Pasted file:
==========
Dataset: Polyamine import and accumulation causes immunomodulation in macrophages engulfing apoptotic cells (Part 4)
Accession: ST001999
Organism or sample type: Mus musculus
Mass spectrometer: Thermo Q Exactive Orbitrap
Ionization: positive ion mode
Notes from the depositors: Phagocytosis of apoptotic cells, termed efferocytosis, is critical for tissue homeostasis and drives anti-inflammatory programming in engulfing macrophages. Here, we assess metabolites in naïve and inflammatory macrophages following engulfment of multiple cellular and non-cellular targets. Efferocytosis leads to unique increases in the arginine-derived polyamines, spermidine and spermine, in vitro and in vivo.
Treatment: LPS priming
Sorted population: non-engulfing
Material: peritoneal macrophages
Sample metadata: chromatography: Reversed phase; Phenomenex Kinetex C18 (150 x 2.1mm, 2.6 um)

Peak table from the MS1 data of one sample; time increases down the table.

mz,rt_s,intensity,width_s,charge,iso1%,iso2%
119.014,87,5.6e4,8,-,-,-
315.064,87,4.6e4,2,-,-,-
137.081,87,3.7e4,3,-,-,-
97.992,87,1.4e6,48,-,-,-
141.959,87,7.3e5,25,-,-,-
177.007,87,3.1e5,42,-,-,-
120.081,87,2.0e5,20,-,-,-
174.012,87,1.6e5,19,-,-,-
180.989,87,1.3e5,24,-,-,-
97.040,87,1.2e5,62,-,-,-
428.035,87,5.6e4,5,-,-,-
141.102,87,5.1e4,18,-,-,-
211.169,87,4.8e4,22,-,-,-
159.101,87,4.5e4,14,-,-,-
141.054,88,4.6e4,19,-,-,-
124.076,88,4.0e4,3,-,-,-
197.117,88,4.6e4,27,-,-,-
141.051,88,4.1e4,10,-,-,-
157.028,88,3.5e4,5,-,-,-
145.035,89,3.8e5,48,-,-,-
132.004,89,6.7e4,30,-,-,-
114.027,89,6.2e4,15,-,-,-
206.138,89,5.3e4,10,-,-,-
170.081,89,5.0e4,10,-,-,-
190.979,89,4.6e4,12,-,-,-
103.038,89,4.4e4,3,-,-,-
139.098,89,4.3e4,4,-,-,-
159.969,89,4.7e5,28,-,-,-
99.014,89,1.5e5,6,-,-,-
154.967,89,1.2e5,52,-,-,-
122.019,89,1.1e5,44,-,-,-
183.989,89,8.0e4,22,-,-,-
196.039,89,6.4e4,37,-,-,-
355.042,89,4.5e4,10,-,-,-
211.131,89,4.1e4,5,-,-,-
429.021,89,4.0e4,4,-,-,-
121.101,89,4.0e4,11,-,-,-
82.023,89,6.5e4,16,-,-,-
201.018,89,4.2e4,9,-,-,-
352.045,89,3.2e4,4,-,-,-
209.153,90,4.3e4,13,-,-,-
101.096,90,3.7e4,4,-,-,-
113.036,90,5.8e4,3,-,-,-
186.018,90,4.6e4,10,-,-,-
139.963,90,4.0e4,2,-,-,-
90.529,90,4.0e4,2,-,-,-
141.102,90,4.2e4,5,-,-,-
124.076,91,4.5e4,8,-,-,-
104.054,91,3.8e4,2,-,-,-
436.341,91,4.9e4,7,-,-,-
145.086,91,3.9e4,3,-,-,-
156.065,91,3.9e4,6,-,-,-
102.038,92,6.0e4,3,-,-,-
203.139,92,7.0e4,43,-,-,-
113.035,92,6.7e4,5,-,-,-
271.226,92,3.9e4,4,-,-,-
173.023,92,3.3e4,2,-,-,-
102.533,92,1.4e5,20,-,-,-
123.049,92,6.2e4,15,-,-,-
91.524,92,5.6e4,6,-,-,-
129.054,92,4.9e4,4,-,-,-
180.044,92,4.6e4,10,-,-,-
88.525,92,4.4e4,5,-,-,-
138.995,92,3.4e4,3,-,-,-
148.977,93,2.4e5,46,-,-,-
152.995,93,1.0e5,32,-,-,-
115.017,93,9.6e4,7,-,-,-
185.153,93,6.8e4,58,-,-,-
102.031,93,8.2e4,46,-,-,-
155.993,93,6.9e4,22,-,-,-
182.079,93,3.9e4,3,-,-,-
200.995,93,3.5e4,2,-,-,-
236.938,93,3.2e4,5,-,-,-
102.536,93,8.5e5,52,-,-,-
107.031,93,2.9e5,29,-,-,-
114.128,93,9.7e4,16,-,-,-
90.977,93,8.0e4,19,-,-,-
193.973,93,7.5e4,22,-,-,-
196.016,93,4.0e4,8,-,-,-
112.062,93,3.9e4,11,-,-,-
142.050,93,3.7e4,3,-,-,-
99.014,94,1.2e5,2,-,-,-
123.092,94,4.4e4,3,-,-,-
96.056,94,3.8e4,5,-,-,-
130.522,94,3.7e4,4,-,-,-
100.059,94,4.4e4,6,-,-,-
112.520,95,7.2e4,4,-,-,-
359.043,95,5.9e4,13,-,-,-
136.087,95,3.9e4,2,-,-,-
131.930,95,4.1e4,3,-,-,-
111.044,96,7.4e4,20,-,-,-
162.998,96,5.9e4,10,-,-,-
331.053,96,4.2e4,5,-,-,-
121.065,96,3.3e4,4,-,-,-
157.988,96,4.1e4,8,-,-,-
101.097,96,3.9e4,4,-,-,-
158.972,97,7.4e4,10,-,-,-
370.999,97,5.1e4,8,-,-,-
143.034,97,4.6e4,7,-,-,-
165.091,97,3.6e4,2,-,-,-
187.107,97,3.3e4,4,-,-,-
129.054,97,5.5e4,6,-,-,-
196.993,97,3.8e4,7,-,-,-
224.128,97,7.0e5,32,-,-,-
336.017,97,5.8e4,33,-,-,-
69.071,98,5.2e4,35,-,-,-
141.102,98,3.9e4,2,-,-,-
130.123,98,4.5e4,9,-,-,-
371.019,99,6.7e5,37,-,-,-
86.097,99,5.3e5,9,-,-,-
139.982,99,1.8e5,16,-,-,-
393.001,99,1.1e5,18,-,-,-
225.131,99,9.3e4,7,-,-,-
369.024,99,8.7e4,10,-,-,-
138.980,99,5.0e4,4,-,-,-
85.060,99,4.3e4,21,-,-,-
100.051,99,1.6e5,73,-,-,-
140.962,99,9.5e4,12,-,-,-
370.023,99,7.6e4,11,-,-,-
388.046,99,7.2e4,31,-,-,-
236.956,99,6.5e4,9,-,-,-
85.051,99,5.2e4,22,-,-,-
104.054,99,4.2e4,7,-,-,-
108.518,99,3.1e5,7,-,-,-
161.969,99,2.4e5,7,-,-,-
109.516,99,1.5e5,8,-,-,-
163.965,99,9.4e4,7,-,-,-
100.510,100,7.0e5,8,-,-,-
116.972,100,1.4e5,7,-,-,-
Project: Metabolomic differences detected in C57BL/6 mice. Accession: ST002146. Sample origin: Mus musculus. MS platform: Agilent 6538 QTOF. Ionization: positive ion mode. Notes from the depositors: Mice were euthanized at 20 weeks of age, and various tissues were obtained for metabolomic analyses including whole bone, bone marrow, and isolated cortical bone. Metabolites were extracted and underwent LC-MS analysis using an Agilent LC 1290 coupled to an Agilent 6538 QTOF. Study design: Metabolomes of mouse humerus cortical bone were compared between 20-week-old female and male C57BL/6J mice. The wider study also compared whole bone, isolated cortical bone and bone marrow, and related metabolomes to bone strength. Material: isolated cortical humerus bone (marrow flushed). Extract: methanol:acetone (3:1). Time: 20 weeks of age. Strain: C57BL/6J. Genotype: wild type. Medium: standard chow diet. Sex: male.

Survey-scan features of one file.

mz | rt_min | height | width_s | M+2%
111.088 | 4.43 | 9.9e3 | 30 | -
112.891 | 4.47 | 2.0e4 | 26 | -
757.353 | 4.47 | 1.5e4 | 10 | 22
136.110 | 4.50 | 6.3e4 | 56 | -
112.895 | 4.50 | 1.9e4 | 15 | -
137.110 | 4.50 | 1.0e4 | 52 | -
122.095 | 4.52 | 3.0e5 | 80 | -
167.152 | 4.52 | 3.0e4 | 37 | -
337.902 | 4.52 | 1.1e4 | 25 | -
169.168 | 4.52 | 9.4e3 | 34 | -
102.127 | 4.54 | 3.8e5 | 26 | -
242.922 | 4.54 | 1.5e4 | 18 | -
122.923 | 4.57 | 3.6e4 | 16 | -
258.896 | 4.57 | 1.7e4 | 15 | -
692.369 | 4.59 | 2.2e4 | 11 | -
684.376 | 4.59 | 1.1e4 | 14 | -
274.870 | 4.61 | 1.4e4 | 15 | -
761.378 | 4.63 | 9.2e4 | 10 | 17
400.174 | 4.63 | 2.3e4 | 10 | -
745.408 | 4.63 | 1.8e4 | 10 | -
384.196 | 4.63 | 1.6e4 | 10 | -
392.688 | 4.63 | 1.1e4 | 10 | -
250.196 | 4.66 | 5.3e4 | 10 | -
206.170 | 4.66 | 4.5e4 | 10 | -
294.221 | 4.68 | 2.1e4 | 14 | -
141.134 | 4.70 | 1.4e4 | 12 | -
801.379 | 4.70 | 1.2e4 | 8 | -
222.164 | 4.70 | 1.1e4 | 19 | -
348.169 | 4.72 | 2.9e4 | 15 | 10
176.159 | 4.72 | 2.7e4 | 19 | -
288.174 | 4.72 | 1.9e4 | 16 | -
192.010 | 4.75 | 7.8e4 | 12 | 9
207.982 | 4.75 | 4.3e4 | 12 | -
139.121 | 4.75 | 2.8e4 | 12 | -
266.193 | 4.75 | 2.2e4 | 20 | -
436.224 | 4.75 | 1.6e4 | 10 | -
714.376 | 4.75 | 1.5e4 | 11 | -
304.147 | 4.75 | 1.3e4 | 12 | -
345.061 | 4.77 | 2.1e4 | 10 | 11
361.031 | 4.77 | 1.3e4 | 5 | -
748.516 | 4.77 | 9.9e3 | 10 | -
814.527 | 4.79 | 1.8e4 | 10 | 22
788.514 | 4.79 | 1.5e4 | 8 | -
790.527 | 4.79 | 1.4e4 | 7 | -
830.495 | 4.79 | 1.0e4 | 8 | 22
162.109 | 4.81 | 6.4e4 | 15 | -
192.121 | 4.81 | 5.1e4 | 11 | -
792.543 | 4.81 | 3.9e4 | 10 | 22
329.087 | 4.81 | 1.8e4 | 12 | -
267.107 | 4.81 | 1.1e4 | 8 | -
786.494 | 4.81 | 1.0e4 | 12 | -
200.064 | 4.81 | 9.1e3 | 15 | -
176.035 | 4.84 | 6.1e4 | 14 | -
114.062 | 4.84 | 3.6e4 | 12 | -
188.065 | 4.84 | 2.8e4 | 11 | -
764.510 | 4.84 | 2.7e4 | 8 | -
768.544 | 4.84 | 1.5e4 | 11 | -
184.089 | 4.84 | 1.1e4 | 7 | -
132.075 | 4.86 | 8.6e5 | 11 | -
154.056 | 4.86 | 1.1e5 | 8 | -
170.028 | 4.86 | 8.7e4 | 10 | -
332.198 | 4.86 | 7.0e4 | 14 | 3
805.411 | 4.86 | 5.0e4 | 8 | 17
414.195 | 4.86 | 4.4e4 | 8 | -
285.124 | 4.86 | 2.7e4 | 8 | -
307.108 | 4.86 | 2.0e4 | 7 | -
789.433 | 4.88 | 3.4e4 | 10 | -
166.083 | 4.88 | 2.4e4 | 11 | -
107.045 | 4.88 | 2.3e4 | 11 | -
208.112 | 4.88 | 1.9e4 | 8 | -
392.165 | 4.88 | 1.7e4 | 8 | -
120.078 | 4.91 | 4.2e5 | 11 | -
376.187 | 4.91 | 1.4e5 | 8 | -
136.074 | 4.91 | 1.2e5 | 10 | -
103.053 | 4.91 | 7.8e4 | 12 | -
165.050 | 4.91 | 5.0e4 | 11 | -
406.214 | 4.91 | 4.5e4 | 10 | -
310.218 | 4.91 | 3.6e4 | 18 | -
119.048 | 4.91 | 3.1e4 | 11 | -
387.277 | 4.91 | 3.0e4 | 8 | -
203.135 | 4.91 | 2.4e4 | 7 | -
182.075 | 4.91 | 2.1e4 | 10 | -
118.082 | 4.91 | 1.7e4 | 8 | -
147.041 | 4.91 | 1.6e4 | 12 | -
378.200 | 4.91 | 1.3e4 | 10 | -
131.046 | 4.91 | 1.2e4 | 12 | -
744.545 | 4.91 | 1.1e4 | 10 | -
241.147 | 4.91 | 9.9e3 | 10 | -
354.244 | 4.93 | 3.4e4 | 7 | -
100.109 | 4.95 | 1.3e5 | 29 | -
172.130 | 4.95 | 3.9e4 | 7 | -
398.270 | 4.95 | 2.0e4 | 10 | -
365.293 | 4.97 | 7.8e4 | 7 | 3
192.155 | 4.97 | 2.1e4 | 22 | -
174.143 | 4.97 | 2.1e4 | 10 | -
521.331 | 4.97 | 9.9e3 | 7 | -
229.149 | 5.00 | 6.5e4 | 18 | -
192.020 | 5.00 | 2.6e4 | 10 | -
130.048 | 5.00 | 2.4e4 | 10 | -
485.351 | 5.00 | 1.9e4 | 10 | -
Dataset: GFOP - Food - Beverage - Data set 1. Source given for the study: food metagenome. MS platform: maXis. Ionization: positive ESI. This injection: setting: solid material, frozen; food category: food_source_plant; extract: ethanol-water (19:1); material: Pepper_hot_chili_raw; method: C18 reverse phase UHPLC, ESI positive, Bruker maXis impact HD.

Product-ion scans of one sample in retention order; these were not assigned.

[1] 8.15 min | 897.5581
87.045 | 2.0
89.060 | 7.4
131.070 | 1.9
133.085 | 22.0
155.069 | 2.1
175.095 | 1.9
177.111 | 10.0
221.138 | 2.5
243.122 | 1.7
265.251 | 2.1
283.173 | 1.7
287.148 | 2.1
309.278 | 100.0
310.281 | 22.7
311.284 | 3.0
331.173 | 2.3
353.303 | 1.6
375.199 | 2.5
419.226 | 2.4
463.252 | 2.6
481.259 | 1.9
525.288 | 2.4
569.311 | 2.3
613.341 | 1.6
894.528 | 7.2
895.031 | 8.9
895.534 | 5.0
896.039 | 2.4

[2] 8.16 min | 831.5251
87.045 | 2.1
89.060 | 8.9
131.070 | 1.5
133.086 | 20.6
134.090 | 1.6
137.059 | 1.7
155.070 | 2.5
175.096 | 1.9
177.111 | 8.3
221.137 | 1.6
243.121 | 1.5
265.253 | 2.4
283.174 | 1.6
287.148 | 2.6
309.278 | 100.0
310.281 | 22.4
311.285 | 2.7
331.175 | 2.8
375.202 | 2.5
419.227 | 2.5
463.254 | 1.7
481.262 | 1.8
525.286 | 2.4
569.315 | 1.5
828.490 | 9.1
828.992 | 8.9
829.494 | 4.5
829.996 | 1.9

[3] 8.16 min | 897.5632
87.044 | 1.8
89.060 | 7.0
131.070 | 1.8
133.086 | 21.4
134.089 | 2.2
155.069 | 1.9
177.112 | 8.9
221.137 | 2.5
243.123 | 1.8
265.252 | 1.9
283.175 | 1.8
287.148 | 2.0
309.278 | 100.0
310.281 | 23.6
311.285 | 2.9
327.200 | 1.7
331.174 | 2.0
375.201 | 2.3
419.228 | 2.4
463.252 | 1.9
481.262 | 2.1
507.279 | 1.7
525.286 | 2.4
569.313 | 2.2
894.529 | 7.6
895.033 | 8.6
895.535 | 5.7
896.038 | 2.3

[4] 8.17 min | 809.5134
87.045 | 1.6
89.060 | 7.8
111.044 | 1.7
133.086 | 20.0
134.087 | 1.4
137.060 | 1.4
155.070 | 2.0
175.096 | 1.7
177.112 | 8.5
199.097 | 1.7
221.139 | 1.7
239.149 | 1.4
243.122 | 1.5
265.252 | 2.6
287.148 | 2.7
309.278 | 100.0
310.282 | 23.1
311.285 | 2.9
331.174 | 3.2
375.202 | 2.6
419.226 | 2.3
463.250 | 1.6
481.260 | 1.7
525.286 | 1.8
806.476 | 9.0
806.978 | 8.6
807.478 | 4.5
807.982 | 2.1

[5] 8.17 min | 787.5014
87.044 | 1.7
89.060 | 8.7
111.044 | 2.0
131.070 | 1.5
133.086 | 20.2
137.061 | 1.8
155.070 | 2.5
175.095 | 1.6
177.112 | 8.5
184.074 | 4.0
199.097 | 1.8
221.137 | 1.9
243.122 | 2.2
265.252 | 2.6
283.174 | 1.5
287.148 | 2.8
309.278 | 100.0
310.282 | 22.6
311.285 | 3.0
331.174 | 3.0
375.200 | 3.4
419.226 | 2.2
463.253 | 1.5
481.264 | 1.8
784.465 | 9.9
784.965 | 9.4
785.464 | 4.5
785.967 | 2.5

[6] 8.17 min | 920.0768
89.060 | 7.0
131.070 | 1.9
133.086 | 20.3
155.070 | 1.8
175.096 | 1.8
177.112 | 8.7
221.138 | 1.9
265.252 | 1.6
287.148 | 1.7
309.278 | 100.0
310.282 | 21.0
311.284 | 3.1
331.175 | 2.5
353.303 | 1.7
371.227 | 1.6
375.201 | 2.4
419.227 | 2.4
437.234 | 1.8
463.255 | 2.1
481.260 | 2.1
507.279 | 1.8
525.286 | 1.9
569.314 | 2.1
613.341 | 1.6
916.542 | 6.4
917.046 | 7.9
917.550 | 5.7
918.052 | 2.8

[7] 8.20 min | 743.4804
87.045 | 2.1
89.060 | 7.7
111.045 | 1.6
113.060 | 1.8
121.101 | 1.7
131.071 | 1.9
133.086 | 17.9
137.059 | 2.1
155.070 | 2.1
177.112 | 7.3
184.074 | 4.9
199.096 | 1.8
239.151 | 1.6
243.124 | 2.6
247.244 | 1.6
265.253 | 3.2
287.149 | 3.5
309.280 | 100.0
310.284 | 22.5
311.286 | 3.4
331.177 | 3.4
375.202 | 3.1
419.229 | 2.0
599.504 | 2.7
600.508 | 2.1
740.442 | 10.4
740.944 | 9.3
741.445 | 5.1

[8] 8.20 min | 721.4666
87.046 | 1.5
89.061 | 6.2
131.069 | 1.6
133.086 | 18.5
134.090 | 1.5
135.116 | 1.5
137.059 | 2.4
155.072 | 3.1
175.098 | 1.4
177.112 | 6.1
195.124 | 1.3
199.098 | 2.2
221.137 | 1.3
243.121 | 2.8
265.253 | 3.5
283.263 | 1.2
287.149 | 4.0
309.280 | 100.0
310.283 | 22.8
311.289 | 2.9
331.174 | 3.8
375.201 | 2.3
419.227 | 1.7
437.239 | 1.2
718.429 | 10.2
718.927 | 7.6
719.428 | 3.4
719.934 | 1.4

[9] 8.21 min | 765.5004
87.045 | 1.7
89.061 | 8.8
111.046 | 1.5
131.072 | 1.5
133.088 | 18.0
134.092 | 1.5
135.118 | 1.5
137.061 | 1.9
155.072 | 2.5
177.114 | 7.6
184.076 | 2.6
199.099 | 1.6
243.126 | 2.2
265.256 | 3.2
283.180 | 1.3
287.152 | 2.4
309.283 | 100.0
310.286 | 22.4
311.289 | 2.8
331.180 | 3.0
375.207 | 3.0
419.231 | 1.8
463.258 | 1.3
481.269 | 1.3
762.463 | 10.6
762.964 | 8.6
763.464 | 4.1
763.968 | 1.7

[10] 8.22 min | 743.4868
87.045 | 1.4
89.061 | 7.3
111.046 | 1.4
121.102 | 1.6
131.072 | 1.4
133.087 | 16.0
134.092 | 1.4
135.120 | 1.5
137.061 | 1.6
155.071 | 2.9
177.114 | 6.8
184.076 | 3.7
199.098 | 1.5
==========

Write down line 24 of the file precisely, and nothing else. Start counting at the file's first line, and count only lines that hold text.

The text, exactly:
141.102,87,5.1e4,18,-,-,-